WNBA Shootaround: Jonquel Jones for MVP, Connecticut Sun, injuries and more

Photo by Scott Taetsch/Getty Images
Photo by Scott Taetsch/Getty Images /

In the first WNBA Shootaround, a look at Jonquel Jones and everything else powering the Connecticut Sun, the ramifications of a rash of injuries, and more.

Just as nobody predicted after two weeks of WNBA play, the Connecticut Sun hold the No. 1 spot in the league along with the New York Liberty. Both teams are 5-1 and rolling while powerhouses stumble out of the gates.

I’ve detailed what’s making the Liberty so excellent earlier this week. Now let’s dig into the Sun.

How are the Connecticut Sun winning so many games?

Jonquel Jones looks like the best player in the league.

There are multiple players stepping up for Connecticut this season, but Jones, who opted out of last season’s bubble, is playing like an MVP. The 6-foot-6 center is off to a tremendous start on both ends of the court, averaging 20.0 points per game on 54.8 percent shooting including 13-of-29 makes from 3-point range with 11.2 rebounds, 3.2 assists, 1.8 steals, and 1.0 blocks.

Jones is showing improved ball-handling skills, impressive defensive awareness, and a desire to take more 3-point looks (her 4.8 attempts per game are a career-high). She’s a damn problem on both ends of the court, and a 28-point, 13-rebound masterpiece in a three-point overtime loss to Breanna Stewart and the reigning champion Seattle Storm showed she can lead Connecticut against the WNBA’s elite.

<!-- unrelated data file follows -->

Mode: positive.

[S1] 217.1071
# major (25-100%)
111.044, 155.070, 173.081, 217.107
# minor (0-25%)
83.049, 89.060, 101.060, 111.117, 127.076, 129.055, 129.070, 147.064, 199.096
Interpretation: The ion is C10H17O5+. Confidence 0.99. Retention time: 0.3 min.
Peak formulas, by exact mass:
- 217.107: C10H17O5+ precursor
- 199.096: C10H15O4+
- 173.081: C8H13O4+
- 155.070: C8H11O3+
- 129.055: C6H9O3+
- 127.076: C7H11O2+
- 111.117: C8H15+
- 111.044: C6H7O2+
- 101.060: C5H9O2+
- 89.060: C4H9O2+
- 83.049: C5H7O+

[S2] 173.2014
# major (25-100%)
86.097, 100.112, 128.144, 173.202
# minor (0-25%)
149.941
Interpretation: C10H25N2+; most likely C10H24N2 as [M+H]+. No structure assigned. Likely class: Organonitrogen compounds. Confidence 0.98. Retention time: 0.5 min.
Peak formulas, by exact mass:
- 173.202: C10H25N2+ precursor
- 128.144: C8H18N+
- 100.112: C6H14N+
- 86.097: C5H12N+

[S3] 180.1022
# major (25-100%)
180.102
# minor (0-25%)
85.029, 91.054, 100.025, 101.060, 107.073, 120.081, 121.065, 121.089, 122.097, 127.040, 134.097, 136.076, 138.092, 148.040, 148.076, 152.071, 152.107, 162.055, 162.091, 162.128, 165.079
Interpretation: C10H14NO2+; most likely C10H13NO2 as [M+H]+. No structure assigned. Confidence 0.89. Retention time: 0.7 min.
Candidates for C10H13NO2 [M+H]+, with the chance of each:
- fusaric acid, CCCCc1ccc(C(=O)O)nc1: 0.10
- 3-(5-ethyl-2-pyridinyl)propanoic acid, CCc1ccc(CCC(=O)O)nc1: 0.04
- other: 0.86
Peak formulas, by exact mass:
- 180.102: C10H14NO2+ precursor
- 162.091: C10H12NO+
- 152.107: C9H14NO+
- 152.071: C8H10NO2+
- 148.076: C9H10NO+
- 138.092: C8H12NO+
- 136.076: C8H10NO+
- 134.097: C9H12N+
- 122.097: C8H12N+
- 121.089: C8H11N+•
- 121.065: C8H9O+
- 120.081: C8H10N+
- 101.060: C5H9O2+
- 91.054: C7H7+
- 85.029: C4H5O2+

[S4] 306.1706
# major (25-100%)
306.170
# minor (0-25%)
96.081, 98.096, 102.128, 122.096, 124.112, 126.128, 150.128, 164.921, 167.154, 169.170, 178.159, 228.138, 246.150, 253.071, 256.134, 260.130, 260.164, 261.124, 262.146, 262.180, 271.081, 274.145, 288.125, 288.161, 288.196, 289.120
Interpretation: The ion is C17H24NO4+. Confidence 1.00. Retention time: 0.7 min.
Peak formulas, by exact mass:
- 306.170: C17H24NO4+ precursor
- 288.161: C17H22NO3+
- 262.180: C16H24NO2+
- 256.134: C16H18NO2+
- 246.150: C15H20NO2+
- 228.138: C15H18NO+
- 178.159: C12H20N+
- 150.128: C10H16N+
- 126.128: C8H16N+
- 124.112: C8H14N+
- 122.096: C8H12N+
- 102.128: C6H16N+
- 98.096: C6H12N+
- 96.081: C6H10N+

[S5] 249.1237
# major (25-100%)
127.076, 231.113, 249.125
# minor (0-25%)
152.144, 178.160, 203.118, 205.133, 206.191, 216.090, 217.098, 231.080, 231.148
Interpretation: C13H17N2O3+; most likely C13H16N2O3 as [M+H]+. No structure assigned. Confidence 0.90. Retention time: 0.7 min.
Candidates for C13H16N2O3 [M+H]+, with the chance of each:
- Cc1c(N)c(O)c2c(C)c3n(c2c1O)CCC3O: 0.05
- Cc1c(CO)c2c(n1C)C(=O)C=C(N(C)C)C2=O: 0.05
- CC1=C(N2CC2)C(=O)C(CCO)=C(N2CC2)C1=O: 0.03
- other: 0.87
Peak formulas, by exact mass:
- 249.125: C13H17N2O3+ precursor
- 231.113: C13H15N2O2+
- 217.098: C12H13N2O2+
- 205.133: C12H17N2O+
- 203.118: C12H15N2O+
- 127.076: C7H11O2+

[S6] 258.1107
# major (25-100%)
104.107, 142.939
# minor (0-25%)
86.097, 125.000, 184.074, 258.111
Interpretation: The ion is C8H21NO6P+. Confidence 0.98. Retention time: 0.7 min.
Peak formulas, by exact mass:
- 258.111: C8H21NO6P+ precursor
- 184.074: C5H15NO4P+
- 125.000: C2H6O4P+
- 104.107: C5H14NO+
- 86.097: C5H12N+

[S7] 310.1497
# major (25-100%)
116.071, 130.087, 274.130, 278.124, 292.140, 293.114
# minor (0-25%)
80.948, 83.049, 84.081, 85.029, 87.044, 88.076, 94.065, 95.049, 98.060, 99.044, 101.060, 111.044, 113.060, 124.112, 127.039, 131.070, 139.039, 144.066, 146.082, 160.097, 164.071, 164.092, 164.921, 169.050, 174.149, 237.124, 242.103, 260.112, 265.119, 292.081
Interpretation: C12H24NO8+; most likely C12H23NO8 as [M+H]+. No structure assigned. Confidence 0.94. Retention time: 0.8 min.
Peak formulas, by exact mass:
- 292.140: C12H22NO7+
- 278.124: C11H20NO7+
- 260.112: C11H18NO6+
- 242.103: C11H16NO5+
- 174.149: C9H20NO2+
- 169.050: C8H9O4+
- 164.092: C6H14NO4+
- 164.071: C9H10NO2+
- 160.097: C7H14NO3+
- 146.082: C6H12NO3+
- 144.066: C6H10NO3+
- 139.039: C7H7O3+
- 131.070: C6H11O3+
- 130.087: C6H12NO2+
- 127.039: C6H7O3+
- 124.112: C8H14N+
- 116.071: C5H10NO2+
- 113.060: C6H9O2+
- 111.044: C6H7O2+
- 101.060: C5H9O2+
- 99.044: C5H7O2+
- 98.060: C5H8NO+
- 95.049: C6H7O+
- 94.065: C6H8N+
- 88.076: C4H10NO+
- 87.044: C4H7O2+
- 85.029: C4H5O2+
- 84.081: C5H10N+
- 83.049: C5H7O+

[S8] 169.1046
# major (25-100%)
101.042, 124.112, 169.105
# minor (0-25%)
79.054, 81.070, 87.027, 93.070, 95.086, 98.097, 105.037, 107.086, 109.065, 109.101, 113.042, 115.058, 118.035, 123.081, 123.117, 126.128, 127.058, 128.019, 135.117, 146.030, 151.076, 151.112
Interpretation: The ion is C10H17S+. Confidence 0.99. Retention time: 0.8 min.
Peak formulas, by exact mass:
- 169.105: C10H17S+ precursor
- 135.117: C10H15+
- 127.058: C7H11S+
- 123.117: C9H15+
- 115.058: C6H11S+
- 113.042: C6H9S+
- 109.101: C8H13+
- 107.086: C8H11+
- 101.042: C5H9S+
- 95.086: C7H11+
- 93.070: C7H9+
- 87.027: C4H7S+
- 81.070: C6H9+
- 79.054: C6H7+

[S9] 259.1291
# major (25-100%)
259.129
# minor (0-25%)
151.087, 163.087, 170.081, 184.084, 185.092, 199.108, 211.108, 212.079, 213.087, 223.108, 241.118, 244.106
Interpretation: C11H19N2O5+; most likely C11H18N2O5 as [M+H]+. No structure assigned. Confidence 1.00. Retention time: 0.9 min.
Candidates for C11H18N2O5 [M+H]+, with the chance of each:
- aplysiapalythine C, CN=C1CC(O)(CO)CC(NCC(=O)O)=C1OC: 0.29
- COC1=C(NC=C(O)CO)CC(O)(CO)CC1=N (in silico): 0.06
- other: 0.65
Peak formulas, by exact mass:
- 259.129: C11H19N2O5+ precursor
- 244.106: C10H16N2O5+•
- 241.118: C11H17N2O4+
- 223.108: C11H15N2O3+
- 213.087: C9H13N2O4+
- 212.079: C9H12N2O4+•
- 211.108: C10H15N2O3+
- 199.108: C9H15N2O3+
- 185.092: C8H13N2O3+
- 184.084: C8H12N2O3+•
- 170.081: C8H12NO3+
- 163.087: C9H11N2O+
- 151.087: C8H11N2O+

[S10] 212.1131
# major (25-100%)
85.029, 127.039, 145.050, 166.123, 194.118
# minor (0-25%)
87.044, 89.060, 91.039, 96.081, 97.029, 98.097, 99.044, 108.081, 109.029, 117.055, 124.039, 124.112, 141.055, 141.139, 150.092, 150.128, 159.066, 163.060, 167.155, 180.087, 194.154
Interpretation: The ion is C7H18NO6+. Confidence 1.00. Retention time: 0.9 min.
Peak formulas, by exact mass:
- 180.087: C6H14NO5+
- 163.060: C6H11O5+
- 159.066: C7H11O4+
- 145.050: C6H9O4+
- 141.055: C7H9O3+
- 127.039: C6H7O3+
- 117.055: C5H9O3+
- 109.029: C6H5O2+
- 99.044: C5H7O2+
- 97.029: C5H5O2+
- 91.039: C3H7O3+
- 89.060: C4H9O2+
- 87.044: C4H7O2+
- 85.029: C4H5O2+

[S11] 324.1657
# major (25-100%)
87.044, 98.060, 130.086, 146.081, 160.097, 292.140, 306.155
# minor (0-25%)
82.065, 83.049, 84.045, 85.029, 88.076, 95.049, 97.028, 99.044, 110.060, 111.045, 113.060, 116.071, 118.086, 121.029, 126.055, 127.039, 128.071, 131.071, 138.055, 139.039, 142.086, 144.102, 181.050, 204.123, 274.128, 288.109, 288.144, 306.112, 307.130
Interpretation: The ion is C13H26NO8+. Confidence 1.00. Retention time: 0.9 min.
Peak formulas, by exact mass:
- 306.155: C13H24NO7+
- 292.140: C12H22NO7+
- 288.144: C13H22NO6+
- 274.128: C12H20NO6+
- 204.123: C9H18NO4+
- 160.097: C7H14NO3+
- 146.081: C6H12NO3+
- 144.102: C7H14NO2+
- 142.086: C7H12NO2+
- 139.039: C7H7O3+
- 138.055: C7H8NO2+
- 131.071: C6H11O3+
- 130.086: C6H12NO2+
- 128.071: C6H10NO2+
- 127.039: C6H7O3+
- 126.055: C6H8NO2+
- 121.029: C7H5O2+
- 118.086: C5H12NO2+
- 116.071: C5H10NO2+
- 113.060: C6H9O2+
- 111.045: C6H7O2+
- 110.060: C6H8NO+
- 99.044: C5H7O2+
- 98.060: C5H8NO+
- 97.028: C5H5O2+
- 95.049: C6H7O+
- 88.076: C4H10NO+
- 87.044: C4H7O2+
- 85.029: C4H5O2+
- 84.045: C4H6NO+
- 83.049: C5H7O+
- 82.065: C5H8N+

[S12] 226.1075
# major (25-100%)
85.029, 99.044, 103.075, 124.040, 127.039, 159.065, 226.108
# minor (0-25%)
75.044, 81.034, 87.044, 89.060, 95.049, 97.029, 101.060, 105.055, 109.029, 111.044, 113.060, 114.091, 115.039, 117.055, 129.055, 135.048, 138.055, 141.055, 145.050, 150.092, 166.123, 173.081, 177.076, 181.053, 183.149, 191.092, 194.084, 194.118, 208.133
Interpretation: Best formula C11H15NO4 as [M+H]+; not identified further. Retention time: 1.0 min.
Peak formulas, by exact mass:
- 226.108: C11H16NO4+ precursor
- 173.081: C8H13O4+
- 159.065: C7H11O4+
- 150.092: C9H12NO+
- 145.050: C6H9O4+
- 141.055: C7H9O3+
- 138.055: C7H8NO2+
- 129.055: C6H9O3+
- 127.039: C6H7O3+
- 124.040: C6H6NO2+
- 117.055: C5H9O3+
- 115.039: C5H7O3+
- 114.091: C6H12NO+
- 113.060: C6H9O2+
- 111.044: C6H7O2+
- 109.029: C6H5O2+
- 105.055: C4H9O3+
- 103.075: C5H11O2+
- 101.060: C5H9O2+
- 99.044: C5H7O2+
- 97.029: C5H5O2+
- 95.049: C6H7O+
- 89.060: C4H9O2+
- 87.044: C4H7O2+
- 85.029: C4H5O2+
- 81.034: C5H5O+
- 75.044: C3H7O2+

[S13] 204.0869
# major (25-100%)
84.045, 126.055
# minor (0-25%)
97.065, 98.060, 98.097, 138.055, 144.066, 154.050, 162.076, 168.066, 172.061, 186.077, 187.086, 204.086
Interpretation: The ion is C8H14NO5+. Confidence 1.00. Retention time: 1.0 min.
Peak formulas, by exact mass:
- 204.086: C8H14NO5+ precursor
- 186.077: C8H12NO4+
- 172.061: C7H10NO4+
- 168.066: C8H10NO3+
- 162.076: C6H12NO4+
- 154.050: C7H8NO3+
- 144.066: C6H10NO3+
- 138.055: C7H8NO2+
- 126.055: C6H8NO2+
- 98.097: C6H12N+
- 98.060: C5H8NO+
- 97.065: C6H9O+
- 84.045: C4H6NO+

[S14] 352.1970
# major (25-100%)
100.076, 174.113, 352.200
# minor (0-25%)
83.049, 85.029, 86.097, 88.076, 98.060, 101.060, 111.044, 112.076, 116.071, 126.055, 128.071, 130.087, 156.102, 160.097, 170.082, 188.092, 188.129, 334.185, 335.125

Maybe the biggest help to Jones’s game is her teammate, Brionna Jones, who is continuing on from a breakout year in the bubble. The 6-foot-3 low-post presence may be shorter than Jonquel, but is doing the tough work around the basket including pulling down 3.2 offensive boards per game, and taking nearly 83 percent of her looks from within 10 feet of the rim. She’s averaging 13.2 points per game on 52.2 percent shooting with 5.8 rebounds and 2.3 assists. The Jones tandem is a huge reason why Connecticut leads the league in offensive rebounding percentage (39.7 percent). They’re tough as hell to stop.

DeWanna Bonner has looked excellent too, benefitting from the defensive attention the Jones’s draw. She’s scoring 18.7 points on 43.6 percent shooting including 15-of-28 on 3-pointers with 6.5 rebounds, 3.5 assists, and 1.0 blocks.